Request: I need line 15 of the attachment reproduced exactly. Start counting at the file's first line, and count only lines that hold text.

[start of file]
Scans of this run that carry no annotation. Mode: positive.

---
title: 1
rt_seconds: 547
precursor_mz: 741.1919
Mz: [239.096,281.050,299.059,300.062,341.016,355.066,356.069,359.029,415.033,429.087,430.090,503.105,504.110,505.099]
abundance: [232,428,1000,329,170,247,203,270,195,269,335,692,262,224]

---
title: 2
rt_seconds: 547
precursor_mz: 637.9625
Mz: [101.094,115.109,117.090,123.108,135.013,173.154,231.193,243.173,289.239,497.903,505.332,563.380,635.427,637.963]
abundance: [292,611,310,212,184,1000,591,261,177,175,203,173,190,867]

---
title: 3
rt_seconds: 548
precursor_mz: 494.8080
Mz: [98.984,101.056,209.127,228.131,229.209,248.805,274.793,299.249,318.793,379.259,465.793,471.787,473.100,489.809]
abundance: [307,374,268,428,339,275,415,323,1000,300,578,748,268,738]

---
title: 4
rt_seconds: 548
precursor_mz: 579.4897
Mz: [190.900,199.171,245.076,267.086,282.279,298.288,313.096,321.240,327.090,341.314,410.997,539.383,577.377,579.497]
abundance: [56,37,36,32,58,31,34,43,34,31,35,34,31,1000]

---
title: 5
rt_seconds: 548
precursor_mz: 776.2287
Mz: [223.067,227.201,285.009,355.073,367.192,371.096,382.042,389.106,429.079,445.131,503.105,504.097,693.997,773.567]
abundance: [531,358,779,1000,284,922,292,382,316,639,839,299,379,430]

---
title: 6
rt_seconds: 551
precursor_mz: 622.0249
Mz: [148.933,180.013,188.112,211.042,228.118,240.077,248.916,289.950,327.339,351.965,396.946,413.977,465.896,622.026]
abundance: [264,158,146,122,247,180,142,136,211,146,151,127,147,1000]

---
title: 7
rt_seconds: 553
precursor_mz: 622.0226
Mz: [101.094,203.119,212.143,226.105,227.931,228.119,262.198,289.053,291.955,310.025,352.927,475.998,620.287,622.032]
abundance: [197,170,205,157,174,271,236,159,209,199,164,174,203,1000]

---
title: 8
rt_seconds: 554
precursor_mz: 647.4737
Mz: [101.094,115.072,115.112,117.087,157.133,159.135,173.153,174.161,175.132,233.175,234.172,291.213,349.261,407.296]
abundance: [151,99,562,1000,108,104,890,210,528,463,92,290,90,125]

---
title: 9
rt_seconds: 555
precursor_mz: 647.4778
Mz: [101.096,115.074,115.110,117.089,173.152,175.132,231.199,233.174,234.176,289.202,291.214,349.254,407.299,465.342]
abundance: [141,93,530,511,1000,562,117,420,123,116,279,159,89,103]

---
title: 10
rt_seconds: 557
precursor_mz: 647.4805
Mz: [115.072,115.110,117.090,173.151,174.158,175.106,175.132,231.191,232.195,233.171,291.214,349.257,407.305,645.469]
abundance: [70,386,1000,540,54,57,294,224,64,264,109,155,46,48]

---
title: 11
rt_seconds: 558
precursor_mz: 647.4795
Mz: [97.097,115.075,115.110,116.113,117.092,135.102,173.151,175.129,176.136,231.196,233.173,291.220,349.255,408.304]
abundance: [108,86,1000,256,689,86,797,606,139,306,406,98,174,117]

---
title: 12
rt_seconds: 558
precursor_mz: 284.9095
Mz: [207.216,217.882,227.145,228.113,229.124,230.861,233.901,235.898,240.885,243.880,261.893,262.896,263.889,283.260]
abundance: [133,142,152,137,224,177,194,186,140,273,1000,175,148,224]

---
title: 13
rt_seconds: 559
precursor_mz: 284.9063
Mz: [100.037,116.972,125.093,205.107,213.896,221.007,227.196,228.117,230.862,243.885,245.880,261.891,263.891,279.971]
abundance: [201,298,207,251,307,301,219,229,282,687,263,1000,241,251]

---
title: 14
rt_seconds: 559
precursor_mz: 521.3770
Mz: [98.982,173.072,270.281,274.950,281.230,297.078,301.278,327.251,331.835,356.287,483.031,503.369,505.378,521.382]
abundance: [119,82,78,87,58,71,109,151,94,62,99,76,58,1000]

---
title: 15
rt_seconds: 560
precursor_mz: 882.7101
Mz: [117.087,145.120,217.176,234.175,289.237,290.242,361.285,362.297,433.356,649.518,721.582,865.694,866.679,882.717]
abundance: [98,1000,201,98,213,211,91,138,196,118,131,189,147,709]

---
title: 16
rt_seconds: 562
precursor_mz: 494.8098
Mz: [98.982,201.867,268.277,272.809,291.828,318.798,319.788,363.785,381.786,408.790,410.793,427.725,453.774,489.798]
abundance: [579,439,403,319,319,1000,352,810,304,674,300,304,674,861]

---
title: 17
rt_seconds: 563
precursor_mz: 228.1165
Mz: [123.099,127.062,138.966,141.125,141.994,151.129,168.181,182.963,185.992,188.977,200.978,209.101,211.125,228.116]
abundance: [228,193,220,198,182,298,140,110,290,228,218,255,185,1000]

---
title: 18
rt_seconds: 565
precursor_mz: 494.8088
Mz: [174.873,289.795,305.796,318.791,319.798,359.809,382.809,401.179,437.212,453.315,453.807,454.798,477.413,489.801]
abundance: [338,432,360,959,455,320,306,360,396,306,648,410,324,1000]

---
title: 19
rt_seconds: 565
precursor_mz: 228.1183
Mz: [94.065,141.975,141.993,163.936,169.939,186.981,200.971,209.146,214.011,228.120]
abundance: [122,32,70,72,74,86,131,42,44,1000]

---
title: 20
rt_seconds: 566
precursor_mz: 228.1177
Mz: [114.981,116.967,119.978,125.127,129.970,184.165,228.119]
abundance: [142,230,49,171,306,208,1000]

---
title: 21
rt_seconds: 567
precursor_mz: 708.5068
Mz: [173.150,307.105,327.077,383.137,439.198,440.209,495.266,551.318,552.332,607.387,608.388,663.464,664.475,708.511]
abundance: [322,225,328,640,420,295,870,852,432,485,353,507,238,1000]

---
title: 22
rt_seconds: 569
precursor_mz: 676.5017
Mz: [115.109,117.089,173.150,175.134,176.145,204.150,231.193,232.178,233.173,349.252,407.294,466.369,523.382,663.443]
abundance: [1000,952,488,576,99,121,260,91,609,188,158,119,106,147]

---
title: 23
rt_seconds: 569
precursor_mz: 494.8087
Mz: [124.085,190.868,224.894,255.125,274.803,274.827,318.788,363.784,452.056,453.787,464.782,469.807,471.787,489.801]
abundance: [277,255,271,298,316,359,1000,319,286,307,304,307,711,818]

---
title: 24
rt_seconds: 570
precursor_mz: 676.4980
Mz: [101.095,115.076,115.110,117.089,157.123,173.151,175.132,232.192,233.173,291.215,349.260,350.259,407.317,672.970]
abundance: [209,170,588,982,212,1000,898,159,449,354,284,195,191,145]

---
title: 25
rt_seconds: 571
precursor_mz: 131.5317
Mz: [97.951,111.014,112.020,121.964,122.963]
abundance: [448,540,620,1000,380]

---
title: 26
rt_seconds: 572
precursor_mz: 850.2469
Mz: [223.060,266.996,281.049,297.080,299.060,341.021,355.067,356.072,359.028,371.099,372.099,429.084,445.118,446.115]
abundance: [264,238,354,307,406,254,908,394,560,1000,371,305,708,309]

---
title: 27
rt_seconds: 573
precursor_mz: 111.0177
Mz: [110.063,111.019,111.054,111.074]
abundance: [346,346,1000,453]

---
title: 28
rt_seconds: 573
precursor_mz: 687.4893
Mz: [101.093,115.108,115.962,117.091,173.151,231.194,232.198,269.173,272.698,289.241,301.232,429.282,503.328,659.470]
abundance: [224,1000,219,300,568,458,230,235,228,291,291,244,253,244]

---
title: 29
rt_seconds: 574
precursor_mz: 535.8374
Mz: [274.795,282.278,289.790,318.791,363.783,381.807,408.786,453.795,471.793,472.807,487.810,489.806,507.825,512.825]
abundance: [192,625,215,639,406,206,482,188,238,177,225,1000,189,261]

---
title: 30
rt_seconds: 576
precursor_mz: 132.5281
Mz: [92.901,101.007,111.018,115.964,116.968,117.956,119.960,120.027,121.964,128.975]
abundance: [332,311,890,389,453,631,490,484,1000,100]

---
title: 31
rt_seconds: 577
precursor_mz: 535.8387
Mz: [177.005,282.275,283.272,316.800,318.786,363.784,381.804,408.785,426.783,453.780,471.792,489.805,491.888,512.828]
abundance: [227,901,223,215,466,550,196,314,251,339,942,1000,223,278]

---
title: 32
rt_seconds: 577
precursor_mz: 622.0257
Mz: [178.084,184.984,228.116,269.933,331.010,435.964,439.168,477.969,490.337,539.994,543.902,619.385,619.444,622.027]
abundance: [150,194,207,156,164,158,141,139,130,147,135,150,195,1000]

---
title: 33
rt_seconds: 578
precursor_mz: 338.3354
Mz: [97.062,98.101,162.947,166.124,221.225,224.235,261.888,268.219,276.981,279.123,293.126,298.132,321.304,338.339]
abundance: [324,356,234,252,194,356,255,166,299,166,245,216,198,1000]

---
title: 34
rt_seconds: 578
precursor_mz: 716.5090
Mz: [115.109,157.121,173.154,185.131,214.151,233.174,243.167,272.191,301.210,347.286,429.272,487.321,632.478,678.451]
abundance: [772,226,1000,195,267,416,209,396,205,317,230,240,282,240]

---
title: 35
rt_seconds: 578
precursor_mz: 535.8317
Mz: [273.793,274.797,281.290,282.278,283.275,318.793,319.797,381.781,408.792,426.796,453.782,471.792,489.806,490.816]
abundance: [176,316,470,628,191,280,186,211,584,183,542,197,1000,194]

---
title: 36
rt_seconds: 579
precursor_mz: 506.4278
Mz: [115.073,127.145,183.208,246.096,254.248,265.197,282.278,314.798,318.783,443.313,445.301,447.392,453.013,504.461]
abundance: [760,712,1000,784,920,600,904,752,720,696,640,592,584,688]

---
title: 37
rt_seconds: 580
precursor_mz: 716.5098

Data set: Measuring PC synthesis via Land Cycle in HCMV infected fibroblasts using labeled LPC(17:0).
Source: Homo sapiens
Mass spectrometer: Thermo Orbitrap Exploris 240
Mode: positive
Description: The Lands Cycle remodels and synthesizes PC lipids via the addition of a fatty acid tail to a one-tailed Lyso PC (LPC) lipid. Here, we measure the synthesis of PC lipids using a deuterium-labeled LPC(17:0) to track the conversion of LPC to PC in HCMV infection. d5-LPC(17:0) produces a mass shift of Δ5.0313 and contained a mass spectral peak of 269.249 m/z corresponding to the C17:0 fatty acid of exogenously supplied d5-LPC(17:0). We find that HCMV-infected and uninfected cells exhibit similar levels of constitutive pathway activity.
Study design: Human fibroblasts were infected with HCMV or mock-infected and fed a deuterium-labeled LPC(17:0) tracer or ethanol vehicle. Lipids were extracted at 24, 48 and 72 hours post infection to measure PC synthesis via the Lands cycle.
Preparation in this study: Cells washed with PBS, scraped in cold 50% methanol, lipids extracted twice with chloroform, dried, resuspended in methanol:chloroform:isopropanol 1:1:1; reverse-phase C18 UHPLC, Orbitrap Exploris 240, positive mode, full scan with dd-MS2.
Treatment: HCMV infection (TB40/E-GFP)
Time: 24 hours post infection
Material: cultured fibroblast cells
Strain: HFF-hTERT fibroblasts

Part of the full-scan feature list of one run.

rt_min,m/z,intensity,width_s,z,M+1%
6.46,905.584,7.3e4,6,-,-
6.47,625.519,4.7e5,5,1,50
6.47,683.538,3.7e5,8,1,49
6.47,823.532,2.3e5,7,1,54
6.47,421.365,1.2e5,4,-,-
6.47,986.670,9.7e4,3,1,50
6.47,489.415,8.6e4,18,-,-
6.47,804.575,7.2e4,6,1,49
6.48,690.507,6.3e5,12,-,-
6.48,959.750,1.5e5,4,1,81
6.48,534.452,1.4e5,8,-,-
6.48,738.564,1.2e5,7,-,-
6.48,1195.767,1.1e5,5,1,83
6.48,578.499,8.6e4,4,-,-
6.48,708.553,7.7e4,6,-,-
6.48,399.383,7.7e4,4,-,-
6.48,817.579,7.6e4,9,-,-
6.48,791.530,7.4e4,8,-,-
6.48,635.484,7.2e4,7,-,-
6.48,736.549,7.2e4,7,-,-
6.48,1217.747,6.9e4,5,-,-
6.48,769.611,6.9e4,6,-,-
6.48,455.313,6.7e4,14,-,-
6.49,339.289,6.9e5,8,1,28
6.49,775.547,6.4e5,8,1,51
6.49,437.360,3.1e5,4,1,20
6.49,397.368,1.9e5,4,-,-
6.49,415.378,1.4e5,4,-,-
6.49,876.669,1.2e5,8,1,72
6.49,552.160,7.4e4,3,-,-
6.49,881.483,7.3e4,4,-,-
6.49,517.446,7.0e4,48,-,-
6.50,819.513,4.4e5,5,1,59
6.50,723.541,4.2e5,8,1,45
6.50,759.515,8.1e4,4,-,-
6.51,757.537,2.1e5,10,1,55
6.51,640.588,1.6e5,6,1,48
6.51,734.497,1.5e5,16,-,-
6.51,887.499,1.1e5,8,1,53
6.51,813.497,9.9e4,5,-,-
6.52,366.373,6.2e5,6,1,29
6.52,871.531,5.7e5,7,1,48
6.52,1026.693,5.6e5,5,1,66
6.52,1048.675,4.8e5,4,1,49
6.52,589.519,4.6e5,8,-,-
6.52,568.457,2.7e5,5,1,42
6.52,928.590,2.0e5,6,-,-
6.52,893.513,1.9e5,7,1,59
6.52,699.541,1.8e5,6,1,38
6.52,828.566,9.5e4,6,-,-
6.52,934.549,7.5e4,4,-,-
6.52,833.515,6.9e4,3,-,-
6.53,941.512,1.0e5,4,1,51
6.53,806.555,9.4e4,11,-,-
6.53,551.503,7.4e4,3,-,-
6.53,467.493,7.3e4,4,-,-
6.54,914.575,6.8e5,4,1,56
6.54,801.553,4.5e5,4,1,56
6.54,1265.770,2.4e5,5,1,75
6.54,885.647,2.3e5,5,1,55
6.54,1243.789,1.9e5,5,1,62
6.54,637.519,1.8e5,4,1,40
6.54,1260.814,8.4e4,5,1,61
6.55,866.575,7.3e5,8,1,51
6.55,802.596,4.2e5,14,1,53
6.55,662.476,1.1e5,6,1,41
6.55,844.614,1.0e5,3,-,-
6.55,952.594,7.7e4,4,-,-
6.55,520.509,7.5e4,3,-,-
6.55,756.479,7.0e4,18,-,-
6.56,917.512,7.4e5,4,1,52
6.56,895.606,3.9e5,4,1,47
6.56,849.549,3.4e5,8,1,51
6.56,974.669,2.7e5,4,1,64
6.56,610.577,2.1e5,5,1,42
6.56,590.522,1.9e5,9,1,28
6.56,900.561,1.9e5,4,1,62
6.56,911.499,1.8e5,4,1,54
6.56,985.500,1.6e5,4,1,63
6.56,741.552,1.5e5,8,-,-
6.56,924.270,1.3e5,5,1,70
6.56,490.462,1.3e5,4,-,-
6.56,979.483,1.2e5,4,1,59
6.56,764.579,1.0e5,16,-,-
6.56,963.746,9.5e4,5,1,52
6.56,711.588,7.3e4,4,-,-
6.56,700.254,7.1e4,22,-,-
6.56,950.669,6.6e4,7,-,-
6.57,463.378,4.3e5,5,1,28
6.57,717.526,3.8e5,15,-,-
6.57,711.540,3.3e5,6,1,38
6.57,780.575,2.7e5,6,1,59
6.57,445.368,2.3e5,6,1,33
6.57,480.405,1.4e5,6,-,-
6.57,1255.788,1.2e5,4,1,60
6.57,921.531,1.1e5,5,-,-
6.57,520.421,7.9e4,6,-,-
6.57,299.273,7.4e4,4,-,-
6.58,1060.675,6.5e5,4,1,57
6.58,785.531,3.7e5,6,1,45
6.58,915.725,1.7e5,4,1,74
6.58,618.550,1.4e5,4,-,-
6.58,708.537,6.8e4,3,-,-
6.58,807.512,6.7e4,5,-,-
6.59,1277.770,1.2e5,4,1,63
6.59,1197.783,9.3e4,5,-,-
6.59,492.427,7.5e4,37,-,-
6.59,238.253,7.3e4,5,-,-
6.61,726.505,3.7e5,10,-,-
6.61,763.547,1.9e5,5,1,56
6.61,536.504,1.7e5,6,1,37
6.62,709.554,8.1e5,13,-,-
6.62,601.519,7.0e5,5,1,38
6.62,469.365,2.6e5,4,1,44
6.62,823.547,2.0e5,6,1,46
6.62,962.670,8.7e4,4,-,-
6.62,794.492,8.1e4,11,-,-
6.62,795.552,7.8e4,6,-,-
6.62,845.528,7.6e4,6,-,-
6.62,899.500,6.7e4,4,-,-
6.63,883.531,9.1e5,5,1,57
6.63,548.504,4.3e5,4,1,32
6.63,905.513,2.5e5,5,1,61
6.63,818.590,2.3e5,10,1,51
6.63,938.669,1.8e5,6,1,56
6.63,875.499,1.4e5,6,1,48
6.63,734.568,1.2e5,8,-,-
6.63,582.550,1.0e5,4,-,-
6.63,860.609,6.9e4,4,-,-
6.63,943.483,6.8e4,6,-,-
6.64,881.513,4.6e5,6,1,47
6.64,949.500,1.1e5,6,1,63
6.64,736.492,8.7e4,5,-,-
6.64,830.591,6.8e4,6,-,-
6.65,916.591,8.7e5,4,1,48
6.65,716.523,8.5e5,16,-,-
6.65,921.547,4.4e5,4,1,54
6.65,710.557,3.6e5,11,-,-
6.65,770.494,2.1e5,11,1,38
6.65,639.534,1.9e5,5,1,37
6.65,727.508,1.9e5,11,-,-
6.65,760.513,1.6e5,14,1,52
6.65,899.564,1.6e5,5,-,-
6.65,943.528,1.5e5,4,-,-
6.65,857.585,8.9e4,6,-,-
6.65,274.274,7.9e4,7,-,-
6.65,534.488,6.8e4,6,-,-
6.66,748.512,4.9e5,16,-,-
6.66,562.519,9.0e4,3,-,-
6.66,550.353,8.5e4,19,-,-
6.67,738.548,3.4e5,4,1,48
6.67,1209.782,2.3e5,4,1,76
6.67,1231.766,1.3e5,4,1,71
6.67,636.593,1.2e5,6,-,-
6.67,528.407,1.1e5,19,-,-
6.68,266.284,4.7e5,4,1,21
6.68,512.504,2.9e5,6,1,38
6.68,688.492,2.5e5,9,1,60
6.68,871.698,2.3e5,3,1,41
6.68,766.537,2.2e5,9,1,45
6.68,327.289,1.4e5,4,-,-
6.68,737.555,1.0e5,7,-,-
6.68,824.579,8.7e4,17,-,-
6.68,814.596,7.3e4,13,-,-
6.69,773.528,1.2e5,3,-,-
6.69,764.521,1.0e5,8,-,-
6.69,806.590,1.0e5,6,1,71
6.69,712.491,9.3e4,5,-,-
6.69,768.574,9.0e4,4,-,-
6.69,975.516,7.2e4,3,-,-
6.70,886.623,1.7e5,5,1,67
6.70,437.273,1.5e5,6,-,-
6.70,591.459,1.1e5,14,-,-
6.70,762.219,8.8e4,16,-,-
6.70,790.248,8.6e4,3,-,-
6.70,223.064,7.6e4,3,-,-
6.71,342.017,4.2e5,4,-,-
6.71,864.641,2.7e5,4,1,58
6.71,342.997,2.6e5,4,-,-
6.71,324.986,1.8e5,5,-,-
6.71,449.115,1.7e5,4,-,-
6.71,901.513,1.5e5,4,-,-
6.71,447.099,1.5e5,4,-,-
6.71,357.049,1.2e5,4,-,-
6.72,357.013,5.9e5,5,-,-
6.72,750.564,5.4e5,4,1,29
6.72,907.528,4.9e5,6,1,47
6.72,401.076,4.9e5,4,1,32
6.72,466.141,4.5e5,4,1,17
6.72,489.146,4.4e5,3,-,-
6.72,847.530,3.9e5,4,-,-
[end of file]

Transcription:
title: 3